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Sleepy Hollow, Assassin’s Creed, The New Heroism, & Them Old Pastimes

November 27th, 2013 Posted by david brothers

I’m a few episodes into Sleepy Hollow, starring Nicole Beharie as Lt. Abbie Mills and Tom Mison as Ichabod Crane, who has rip van winkled his way to the modern day after being nearly killed around the time of the Revolutionary War. I like it. It’s cast from the same mold as Elementary with Lucy Liu and Jonny Lee Miller, that kind of cute antagonistic buddy cop wave. (Almost Human is on that, too.) It reminds me of a Kamen Rider show in a lot of ways (stakes, approach to conflict, lighting, plot, more), only instead of a bug-dude riding a motorcycle you have a time-lost British guy.

I’m also a few hours into Assassin’s Creed IV Black Flag, which is much less good than Sleepy Hollow, but a comfortably familiar sandbox murder simulator in a setting I’ve rarely paid any attention to. The fun isn’t where it needs to be, but the new is on-point enough that I keep messing with it.

Both works have a character type I only recently realized is fairly common. Ichabod Crane, upon meeting a black woman in 2013, excitedly asks her if she’s been emancipated and gets offended when he feels that she insinuates he supports slavery. “I’ll have you know I was a proponent of the Abolitionist Act before the New York Assembly,” he says. “Congratulations,” Abbie replies. “Slavery has been abolished 150 years. It’s a whole new day in America.”

Edward Kenway, rakish pirate captain and lead character of Black Flag, is similarly progressive. He frees slaves at will, forces his men to work alongside them despite their prejudices, and is generally a good and honorable guy, despite the theft and murdering.

This is a type of character I’ve seen elsewhere, too. They are generally men who have been removed from their time and placed in ours, though the character type appears in period pieces, too. Despite the time they come from, when horrific misogyny and racism were perfectly fine and accepted pastimes for men to indulge in at their leisure, they are staunch abolitionists or totally okay with giving women the vote or drinking from the same fountain as a…you know. One of those.

Captain America’s a great example of this, I think. I don’t mind it when it comes to him, since my favorite aspect of that character is how he represents everything America often isn’t, and that kind of dissonance makes the character a lot of fun for me. It’s elsewhere, too—Batman’s ancestors helped smuggle slaves to freedom, which is more than a little ridiculous. Even Jonah Hex, veteran of the Confederacy that betrayed their country because they thought chattel slavery was totally cool, has been updated to “hate everyone equally.”

Everybody’s a Schindler, nobody’s a Nazi.

I’ve been thinking about this pretty much ever since I saw Mison-as-Crane get offended that someone thought he’d be okay with slavery. Abolitionists existed, of course. Good, kind, loving people existed who rejected the mores of their time. But at this point, I feel like every guy we see from Not-Now comes off exactly like your average open, accepting, 2013-model White Guy. Sleepy Hollow likes to use Crane to complain about taxes, Starbucks, and bottled water. Kenway’s bootstraps-y “I’ll have any man, if he’s able and willing” philosophy feels like it doesn’t take into account the prevailing attitudes of the time at all. The average is off, tilted in favor of the suspiciously progressive and accepting hero instead of reality.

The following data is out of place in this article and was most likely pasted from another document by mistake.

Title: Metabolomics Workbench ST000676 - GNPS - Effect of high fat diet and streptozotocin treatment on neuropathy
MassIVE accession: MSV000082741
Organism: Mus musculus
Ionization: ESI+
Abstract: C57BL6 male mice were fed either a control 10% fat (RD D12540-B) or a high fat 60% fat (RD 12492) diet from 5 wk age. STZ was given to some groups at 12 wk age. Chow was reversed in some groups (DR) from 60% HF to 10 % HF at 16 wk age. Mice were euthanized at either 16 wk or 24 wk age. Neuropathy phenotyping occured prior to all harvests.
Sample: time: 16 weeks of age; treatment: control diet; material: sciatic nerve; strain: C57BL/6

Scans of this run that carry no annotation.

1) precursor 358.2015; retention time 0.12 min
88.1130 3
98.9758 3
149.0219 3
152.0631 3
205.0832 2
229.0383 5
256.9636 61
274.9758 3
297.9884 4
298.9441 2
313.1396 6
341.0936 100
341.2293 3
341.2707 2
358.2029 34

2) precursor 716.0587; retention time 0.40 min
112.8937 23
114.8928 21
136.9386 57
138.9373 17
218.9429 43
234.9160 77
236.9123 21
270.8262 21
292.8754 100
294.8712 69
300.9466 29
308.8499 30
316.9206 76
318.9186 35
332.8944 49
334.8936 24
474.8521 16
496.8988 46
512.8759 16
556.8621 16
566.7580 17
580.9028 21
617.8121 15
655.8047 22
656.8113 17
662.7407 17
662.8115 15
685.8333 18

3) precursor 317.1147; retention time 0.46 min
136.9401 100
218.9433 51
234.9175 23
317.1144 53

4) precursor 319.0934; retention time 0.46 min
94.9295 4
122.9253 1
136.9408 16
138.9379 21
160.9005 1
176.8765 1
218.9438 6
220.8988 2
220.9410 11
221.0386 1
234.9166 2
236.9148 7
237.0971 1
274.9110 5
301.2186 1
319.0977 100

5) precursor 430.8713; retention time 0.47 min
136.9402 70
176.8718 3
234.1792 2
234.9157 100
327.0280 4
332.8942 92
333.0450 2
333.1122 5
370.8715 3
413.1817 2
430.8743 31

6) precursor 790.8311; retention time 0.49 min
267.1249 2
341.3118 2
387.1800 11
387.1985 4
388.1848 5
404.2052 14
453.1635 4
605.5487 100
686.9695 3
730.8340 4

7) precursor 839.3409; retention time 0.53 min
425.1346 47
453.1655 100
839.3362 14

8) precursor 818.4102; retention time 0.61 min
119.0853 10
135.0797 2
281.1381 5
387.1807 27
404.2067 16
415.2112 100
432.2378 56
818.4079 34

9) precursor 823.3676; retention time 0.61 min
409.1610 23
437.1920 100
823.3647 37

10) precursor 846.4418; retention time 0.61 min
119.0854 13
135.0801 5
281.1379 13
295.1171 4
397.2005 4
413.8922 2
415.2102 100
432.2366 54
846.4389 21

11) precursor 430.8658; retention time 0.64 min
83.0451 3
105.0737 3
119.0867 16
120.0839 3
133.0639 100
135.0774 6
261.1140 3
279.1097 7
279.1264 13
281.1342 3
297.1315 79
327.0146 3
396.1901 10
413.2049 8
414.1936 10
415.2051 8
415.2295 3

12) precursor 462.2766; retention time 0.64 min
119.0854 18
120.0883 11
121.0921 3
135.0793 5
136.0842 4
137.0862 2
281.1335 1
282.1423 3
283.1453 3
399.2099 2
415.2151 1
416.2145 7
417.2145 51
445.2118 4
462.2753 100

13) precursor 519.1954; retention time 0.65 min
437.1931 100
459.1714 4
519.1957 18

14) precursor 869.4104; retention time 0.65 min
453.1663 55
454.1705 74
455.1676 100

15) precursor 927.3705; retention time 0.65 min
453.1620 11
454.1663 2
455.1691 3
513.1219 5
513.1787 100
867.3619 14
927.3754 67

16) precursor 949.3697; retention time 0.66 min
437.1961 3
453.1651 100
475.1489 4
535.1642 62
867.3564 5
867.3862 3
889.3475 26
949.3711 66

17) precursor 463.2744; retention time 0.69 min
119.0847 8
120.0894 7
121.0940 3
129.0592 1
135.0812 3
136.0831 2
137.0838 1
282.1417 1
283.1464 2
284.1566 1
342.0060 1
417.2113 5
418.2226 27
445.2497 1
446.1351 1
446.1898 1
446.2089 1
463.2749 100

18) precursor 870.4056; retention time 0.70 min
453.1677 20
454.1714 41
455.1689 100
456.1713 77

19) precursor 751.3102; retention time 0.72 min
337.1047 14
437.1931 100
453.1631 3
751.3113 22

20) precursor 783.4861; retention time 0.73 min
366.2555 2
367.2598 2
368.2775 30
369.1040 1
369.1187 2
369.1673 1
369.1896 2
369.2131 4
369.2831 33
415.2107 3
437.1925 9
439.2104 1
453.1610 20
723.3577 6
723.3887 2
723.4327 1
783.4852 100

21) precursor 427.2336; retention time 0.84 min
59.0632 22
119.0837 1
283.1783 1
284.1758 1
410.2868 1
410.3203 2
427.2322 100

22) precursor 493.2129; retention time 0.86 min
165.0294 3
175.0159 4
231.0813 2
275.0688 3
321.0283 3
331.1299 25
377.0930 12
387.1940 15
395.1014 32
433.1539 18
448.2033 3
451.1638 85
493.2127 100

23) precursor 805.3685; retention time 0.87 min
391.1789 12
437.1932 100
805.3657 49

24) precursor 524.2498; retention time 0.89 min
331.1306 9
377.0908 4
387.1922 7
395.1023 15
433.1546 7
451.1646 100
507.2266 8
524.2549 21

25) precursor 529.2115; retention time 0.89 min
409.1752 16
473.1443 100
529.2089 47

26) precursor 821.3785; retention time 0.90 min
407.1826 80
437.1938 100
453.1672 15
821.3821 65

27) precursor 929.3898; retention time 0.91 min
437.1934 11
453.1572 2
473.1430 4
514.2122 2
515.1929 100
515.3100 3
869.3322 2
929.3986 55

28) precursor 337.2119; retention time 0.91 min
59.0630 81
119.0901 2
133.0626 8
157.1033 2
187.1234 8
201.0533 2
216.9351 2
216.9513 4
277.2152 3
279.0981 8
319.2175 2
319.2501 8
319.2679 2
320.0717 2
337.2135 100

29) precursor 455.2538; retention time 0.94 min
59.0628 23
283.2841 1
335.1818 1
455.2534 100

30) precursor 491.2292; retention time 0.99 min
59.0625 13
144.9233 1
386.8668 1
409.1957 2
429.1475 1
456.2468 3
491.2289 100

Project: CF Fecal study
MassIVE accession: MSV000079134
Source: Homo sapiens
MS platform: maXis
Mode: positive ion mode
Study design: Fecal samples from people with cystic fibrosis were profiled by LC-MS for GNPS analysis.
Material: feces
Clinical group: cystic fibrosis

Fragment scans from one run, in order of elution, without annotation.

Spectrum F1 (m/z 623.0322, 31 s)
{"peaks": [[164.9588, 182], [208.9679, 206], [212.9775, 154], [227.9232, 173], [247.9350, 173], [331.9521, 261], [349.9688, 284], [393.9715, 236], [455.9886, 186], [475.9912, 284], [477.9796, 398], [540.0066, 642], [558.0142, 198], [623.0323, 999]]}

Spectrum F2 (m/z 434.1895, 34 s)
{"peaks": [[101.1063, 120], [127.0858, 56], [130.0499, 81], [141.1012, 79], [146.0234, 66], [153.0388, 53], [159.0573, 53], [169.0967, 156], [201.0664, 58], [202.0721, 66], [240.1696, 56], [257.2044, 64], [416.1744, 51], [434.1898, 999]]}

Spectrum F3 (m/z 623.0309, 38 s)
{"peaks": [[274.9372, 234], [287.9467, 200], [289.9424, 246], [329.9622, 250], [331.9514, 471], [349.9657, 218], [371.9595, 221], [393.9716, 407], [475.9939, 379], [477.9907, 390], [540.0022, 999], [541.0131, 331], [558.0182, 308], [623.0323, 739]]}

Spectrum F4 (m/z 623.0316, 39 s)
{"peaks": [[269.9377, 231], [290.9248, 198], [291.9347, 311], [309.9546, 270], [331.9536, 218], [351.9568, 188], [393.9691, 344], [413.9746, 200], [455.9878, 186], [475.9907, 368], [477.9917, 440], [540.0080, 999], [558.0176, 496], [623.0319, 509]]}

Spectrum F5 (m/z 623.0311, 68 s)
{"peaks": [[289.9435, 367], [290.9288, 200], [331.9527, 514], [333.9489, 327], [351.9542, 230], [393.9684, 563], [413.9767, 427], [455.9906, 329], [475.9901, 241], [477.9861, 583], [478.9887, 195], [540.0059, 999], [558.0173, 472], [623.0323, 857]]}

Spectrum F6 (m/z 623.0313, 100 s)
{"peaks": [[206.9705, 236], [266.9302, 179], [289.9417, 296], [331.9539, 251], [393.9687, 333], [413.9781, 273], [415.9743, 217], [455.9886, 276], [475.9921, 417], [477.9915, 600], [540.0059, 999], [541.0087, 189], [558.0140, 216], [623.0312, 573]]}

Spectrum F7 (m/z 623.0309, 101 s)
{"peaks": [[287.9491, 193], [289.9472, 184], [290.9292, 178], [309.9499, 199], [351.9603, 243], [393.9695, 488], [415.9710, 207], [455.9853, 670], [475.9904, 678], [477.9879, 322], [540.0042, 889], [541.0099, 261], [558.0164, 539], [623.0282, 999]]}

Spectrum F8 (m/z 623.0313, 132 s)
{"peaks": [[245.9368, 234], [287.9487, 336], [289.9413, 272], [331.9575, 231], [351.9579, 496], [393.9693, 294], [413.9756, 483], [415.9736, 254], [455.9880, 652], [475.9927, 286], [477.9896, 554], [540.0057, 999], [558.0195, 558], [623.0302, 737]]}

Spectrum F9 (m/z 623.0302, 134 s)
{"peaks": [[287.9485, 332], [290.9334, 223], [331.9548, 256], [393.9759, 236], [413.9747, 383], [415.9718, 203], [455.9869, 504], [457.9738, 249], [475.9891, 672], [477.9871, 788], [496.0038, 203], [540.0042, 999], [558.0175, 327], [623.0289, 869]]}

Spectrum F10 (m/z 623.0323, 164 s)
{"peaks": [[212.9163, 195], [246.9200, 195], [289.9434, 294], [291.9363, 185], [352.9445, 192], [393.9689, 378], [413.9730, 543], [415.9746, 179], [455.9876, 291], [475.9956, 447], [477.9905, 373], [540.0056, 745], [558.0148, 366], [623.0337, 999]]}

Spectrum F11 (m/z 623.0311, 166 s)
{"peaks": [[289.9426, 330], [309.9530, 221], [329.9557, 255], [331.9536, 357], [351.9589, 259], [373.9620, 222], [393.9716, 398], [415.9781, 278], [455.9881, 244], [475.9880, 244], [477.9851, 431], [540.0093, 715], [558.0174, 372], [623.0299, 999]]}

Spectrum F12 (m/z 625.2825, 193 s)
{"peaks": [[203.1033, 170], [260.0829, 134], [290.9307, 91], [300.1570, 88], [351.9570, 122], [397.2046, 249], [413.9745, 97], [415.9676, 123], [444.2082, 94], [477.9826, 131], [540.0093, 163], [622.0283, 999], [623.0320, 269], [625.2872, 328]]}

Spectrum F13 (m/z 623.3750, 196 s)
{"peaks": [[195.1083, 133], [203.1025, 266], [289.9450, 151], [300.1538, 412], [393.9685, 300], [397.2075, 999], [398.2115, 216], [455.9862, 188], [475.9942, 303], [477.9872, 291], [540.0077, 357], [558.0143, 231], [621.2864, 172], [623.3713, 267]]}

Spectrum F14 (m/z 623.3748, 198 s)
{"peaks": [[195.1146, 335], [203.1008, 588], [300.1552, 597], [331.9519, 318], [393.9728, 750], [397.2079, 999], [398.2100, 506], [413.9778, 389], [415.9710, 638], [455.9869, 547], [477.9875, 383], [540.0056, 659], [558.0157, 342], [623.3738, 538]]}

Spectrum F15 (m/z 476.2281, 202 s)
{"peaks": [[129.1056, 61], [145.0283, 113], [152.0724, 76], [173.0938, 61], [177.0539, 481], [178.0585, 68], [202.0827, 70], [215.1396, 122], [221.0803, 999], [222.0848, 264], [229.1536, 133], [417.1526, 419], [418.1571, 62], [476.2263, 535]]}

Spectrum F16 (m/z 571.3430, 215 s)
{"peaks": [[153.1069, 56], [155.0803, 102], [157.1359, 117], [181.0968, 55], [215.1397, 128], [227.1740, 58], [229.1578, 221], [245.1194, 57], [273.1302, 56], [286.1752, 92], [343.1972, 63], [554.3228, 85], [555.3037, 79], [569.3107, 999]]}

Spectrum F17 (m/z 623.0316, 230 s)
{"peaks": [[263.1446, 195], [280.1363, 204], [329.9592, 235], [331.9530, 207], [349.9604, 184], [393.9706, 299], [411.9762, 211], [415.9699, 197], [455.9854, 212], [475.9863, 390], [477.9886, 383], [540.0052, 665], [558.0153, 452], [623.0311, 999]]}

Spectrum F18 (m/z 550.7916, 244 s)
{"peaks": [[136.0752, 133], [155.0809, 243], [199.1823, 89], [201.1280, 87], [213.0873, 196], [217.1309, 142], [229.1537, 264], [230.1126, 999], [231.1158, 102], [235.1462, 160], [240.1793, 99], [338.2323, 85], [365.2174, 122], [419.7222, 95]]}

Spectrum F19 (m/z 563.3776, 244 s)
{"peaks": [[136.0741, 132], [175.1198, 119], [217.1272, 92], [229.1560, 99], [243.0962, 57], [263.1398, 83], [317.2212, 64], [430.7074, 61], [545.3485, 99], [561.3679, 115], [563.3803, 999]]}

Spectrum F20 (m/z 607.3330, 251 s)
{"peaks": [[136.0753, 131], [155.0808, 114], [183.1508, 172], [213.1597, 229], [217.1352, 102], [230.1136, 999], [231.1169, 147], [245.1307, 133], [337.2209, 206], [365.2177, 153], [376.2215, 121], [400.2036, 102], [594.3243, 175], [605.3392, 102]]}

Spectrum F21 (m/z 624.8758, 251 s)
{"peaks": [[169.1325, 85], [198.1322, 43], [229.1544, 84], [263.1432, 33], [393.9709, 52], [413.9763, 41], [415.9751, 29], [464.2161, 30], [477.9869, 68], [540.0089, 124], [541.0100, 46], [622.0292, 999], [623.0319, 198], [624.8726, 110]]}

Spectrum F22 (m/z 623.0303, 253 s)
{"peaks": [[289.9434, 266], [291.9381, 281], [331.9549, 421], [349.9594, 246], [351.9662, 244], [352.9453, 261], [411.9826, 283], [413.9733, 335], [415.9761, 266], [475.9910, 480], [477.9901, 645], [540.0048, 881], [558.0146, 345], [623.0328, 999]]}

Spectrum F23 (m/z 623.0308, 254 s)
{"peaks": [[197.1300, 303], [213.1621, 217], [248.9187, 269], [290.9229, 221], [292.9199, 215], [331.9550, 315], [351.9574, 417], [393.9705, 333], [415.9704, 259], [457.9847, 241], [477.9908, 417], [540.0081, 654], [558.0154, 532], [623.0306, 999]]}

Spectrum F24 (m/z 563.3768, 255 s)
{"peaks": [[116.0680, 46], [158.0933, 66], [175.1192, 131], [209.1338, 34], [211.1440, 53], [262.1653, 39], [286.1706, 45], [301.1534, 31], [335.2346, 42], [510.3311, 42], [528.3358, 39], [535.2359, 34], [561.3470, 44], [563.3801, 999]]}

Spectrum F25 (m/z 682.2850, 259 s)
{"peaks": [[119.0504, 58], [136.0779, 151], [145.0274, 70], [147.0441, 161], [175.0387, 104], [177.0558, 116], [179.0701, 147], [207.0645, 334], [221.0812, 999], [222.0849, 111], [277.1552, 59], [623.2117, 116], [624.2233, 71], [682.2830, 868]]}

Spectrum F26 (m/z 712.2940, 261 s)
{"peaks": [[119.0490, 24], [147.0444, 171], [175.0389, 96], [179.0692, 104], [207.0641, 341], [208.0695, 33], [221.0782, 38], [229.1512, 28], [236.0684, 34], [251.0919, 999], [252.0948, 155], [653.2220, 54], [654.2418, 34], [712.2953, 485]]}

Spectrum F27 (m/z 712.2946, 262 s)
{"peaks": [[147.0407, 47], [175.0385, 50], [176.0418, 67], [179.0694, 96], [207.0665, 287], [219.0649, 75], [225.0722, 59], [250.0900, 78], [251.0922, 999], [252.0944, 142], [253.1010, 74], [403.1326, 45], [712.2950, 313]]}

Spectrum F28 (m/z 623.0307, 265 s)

The characters in our stories, the sassy black women, inexplicably pan-Asian ninja, the gay BFF, nerdy hacker, sad white guy who just needs the love of a good woman, whatever whatever, are stories unto themselves. Whether directly or indirectly, these characters tell us things about ourself and how we view the world we live in. They don’t evolve out of nothing. They represent something.

I think the prevalence of this character type largely comes down to the shifting definition of what we consider a hero. In the past, this kind of anachronistic hero character wasn’t really necessary. I once picked up a James Bond novel by Ian Fleming that was casually and hatefully racist within the first paragraph. World War II was full of government-supported hateful art and propaganda. I have a joke book from the ’50s a friend gave me, and a few books of period pin-up art, and half the punchlines are “haha, women sure are whores, stupid, or both!” It was the times! You can find all types of racial stereotype sidekicks from back in the day, but that number is markedly lower now. Racial and sexual harassment aren’t dead, but we aren’t supposed to enjoy it any more, or as much as we used to, so it’s relegated to the villains, the bad guys, not our heroes.

Lois Lane can never have that moment where she clutches her purse on an elevator because a black dude got on. Being a bigot isn’t in the cool guy repertoire any more. We’re past that, even though there are plenty of good, moral people who are also secretly afraid of black people or occasionally slip and say something untoward about Asian people. Sometimes it’s unconscious, sometimes it’s learned behavior, and sometimes it’s just a slip, but we view good and bad as a binary, not a spectrum, so just one drop of bad taints you. As a result, we avoid and eschew it.

Funnily enough, this extends to the stories we tell about real people, too. The prevailing narrative around the Founding Fathers is that they were saints looking out for truth, justice, and the soon-to-be American Way. In reality, Thomas Jefferson had sex with his slaves and Benjamin Franklin, upon being asked for sex advice from a young friend, told that friend to go after older women and provided a list of eight reasons why, ending on “They are so grateful!